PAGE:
The Department of Homeland Security is lining up six, 60-day cyber security sprints aimed at strengthening the nation’s cyber security posture with the first three set for launch in the coming months, Homeland Security Secretary Alejandro Mayorkas said on Wednesday.

The DHS chief also outlined four medium- to long-term cyber security priorities as part of a two-track effort to bolster cyber security.

In February, Mayorkas said that his vision for how DHS will lead federal civilian government efforts in cyber security include a series of cyber sprints, some focused on ransomware, the workforce, and industrial control systems (ICS). On Wednesday, he said those three sprints will get underway, first with the ransomware effort, followed by workforce initiatives and then later this summer the focus on ICS.

“The series of sprints will mobilize action by elevating existing efforts, removing roadblocks, and launching new initiatives where necessary,” Mayorkas said during a speech hosted by the cyber security firm RSA Security. “Each sprint has a dedicated action plan to drive action within the department and energize our engagement with partners in the private and public sectors, both domestically and internationally.”

Coming shortly, DHS is planning two near-term actions related to ransomware, which is malicious software code that essentially locks up computers and networks until victims pay a ransom to the cyber criminals.

The first step will an awareness campaign that engages with industry and other partners such as insurance companies, Mayorkas said. The second step, which he said is on the response side of the equation, will be to “strengthen our capabilities to disrupt those who launch them and the marketplaces that enable them.”

The workforce sprint will begin in April and will include a focus on the DHS workforce, he said, mentioning plans for an Honors Program initially focused on cyber security and publishing data, and boosting internal efforts, related to a strategy for diversity, equity and inclusion to attract and retain the best talent.

DHS is also partnering with the Girl Scouts of America to explore opportunities to expand interest in cyber security and is expanding an education and training program to reach teachers, Mayorkas said.

The ICS cyber sprint will be aimed at improving the resilience of these systems, Mayorkas said, highlighting a cyber-attack in February of a water treatment plant in Florida that led to lye levels in the water being increased to a dangerous level before an operator discovered the change and fixed the problem.

The Florida incident “was a powerful reminder of the substantial risks we need to address,” he said.

There will be three more sprints in the coming year, focused on protecting transportation systems, election security, and international capacity-building, Mayorkas said.

Mayorkas outlined four medium- to long-term priorities that will have his “sustained” attention, including the “need to cement the resilience of our democratic infrastructures.” Noting that progress has been made in security election infrastructures, Mayorkas said that attacks against the U.S. and its allies show a need to secure “all our democratic institutions, including those outside of the executive branch.”

A second priority will also build on existing work to secure supply chains, he said, mentioning that the $650 million Congress approved in a recent stimulus bill for the DHS Cybersecurity and Infrastructure Security Agency (CISA) is a “down payment” here. The third priority, which is also related to supply chains and the hack disclosed in December of one company’s software used in thousands of networks, is the need to take on supply chain risks “holistically” and consider zero-trust architectures to improve resiliency, he said.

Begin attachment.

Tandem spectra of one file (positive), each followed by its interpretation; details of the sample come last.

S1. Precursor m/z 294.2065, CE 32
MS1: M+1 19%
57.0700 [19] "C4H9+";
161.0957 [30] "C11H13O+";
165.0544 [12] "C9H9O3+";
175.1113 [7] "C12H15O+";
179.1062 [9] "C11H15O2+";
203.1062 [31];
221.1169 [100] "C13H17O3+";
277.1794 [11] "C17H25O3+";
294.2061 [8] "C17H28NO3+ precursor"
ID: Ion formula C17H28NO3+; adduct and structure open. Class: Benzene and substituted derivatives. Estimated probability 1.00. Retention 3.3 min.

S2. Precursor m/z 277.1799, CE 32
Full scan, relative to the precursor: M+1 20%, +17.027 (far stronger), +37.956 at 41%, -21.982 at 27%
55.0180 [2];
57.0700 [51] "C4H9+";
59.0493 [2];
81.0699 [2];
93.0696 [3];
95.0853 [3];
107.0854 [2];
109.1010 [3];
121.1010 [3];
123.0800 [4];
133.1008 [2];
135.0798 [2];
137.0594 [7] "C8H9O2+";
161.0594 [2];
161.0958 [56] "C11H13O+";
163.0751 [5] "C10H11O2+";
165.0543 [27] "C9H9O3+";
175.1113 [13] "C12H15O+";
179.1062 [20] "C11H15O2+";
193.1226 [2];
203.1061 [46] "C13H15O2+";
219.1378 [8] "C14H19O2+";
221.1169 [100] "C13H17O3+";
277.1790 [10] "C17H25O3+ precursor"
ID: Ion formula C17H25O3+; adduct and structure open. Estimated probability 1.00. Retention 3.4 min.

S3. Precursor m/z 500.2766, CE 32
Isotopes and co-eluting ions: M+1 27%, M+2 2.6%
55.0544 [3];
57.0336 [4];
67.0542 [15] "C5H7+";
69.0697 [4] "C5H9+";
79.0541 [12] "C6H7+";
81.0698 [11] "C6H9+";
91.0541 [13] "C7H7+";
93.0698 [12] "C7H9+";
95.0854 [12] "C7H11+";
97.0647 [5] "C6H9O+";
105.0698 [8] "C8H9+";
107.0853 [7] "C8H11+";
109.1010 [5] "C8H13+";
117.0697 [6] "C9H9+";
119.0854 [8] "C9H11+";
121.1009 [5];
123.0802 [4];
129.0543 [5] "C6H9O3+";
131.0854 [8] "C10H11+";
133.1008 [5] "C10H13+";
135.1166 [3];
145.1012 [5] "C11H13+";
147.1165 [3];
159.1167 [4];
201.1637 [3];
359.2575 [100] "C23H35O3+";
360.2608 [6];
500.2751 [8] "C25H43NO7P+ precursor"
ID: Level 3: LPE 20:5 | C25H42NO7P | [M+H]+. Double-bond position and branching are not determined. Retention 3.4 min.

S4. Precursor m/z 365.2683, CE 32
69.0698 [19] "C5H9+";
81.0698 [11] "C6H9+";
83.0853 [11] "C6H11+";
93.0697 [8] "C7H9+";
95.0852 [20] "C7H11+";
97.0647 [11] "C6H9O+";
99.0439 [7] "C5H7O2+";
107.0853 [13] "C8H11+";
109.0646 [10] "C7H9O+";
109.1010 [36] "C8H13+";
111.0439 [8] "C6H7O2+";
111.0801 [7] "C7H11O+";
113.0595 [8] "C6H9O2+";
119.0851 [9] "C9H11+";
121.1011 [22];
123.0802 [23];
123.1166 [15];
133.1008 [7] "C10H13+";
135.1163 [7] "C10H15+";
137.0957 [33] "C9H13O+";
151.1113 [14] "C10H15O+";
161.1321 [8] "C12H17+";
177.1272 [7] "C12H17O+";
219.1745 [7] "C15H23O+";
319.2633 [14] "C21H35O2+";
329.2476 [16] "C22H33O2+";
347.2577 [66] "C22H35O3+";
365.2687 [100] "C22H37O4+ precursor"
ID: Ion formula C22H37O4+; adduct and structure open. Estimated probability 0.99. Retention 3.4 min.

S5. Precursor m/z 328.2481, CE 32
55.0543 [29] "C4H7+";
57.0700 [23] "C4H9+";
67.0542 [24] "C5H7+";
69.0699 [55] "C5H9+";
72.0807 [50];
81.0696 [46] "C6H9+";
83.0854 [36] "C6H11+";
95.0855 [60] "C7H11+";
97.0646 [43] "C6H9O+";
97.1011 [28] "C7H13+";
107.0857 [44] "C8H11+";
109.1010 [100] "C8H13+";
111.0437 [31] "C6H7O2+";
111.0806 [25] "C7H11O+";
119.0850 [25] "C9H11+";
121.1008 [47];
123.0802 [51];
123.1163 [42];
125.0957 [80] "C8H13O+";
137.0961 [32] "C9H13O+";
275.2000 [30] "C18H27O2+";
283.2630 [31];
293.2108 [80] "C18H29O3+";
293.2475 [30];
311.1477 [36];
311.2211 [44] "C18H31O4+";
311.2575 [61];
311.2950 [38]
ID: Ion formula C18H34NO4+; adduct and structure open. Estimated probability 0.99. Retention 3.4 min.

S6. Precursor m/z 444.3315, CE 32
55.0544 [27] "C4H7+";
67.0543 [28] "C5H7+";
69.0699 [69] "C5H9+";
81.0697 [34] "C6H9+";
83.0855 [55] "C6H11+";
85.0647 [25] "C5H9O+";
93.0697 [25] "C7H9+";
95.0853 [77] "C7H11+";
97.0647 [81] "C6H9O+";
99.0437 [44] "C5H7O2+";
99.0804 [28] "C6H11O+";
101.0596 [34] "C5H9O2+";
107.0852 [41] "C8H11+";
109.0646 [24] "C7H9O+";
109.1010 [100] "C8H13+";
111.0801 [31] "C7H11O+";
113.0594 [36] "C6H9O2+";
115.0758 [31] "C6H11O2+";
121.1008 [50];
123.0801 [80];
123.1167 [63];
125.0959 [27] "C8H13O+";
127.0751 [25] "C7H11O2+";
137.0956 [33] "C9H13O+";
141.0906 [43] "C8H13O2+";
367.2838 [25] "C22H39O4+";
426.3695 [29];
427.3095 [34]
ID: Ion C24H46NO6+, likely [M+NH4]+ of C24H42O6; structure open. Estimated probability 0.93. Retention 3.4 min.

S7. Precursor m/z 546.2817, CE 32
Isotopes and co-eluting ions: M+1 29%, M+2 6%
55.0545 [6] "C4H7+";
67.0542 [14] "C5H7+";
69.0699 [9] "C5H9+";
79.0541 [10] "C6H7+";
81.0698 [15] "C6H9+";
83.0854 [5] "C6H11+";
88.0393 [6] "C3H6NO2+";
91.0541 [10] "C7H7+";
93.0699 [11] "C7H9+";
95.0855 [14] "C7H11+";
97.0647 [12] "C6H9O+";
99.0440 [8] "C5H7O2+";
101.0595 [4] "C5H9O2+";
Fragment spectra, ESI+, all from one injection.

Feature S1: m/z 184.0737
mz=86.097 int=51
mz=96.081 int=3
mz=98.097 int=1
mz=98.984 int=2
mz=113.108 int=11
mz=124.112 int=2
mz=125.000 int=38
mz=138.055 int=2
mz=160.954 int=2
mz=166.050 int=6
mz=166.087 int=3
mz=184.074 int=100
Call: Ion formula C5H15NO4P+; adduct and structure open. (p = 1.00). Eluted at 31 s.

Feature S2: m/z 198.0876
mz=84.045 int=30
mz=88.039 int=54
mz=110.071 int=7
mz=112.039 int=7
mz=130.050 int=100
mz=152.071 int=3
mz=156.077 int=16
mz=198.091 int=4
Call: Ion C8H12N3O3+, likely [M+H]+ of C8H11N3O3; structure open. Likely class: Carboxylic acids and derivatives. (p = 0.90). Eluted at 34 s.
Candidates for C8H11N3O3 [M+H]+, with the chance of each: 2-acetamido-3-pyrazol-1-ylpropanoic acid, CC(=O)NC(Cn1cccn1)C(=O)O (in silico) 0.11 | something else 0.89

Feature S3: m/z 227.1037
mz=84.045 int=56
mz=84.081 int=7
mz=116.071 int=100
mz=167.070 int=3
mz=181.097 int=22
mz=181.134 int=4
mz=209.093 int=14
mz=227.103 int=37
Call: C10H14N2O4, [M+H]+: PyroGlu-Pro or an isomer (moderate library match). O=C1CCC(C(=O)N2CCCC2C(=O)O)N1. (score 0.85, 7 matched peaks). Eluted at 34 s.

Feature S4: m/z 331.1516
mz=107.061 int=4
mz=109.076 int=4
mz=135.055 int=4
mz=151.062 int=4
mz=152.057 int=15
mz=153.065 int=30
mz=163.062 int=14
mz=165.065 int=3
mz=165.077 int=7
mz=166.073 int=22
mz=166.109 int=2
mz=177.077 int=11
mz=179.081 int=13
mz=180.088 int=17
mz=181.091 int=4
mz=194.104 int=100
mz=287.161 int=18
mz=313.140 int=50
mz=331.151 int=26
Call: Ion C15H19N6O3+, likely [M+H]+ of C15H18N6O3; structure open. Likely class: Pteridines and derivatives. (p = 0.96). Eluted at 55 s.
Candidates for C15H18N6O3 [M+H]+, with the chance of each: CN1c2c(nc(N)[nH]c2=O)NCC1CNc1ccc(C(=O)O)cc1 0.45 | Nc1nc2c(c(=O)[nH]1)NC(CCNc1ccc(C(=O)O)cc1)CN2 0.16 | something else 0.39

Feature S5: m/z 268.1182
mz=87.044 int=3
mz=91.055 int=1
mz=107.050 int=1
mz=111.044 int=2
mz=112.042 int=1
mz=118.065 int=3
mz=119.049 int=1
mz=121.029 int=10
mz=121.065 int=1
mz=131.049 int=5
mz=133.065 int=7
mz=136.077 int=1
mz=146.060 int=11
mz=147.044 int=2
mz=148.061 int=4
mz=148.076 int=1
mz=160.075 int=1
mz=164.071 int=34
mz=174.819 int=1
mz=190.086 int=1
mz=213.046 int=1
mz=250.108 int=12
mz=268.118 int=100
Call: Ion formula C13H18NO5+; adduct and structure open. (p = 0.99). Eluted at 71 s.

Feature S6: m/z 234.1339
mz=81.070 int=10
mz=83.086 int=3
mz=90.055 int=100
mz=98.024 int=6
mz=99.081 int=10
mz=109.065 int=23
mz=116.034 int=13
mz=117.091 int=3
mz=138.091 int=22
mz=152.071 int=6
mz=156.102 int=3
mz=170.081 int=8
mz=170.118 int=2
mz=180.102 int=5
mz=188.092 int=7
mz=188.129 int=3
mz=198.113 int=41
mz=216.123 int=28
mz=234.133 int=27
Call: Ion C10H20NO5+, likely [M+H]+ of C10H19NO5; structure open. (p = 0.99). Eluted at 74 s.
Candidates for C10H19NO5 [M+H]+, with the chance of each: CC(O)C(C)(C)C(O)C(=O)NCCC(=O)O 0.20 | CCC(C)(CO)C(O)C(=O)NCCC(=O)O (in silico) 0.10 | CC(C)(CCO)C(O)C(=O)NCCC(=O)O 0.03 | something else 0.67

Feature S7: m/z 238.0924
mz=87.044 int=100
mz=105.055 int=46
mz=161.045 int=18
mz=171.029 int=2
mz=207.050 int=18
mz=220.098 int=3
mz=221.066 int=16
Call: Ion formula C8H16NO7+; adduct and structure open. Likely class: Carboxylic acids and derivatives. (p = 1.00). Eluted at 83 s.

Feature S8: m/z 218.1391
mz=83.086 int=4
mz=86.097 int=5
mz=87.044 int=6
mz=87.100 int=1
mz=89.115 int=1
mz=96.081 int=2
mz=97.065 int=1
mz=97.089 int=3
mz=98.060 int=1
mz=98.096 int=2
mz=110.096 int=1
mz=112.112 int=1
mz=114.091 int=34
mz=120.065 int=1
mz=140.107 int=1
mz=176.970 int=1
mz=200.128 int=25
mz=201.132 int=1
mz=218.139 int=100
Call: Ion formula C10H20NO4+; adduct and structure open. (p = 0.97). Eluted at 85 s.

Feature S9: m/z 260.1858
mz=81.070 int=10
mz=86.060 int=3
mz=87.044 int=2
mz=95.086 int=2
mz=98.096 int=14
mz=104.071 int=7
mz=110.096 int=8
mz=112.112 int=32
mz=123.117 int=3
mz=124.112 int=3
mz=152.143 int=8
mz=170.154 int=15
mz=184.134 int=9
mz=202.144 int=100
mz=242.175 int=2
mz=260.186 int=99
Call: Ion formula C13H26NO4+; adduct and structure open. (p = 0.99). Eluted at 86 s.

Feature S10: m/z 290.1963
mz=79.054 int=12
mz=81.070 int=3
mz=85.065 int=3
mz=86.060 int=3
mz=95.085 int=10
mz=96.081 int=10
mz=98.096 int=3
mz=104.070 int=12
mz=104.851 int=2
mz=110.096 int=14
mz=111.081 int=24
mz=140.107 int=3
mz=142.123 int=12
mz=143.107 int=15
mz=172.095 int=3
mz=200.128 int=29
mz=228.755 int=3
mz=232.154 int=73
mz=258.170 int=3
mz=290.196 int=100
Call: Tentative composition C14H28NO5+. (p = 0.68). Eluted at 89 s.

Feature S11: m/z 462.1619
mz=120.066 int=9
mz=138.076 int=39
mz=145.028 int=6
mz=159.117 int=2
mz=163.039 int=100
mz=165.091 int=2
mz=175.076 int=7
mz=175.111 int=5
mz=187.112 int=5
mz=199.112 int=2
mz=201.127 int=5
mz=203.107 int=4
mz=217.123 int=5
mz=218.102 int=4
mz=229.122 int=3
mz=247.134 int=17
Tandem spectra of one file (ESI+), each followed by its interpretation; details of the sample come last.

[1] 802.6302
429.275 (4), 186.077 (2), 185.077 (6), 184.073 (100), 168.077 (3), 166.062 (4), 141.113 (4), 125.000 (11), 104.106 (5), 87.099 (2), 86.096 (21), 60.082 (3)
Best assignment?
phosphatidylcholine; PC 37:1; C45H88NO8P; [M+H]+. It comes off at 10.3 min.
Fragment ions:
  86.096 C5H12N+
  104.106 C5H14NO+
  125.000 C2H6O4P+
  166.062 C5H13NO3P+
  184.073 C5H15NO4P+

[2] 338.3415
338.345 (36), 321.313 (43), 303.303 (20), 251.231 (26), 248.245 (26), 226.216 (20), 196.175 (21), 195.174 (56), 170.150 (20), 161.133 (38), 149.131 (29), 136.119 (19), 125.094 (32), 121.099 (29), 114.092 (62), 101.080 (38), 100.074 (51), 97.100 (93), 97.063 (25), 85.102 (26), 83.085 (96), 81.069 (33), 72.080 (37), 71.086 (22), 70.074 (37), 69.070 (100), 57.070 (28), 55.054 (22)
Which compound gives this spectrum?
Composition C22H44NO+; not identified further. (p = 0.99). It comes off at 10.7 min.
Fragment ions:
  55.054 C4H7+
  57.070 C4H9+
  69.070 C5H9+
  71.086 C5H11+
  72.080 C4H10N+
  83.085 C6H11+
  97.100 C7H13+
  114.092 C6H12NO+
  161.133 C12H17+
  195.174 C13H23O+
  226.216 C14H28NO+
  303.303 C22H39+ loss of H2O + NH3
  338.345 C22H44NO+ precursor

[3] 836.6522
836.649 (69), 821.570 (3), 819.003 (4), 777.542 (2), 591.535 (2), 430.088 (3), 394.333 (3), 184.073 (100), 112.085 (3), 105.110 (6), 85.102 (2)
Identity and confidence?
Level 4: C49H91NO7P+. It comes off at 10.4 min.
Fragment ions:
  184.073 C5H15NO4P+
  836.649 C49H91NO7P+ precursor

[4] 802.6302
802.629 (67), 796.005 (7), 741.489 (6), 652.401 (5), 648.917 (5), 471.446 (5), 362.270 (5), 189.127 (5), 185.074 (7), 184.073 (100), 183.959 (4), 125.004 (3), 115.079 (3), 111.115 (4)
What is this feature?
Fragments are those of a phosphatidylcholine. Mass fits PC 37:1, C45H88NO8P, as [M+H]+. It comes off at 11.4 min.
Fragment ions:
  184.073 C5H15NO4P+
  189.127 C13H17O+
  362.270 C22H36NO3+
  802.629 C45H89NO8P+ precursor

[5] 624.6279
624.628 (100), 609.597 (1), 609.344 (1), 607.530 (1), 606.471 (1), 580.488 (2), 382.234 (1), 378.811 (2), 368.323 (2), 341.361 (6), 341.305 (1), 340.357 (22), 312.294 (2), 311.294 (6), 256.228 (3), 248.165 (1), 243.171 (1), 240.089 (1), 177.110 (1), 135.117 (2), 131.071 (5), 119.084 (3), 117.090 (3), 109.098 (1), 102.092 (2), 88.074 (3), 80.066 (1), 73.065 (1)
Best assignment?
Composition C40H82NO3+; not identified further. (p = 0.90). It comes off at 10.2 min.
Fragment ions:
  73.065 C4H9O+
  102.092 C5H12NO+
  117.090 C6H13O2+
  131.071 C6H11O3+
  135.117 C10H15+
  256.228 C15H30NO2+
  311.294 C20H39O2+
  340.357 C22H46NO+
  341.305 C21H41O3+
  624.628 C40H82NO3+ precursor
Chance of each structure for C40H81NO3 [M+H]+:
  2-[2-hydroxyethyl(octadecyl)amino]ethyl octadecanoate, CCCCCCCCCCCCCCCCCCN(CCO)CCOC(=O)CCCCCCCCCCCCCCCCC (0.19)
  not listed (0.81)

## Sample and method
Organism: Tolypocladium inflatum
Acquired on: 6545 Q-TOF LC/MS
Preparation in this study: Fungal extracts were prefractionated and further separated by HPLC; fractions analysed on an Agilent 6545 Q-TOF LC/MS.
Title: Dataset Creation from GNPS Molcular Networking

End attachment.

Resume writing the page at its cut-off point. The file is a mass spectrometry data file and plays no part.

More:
The U.S. must also become more proactive in addressing cyber threats by attending to “on-the-horizon issues,” Mayorkas said. He mentioned post-quantum encryption algorithms and the need to focus on protecting “the confidentiality of data.”

DHS will develop a plan for how it can help the transition from the development to the adoption of post-quantum encryption, he said, noting that the private sector will drive implementation but the government has a role to “help ensure the transition will occur equitably and that nobody will be left behind.”

Mayorkas praised the work that CISA does, lauding its efforts to protect the 2020 elections and its role as the “nation’s risk adviser.” One of his top priorities will be to “strengthen CISA to execute its mission,” he said, and highlighted new authorities recently given the agency by Congress, including threat hunting on federal civilian networks. He also said that CISA is the “most trusted interlocutor” with the private sector and is best positioned within the government to work with industry.

A new campaign is coming to raise awareness of resources and services CISA can provide, Mayorkas said. The agency will also be expanding a cyber security grant program to support the adoption of these services, he added.

CISA is already expanding its coordination with state governments with State Cybersecurity Coordinators and DHS is developing a proposed Cyber Response and Recovery Fund to help the agency assist state, local, tribal and territorial governments, he said.

Mayorkas also highlighted the need for continuing cyber security missions performed elsewhere in DHS, including the Coast Guard, Immigration and Customs Enforcement, Secret Service and Transportation Security Administration.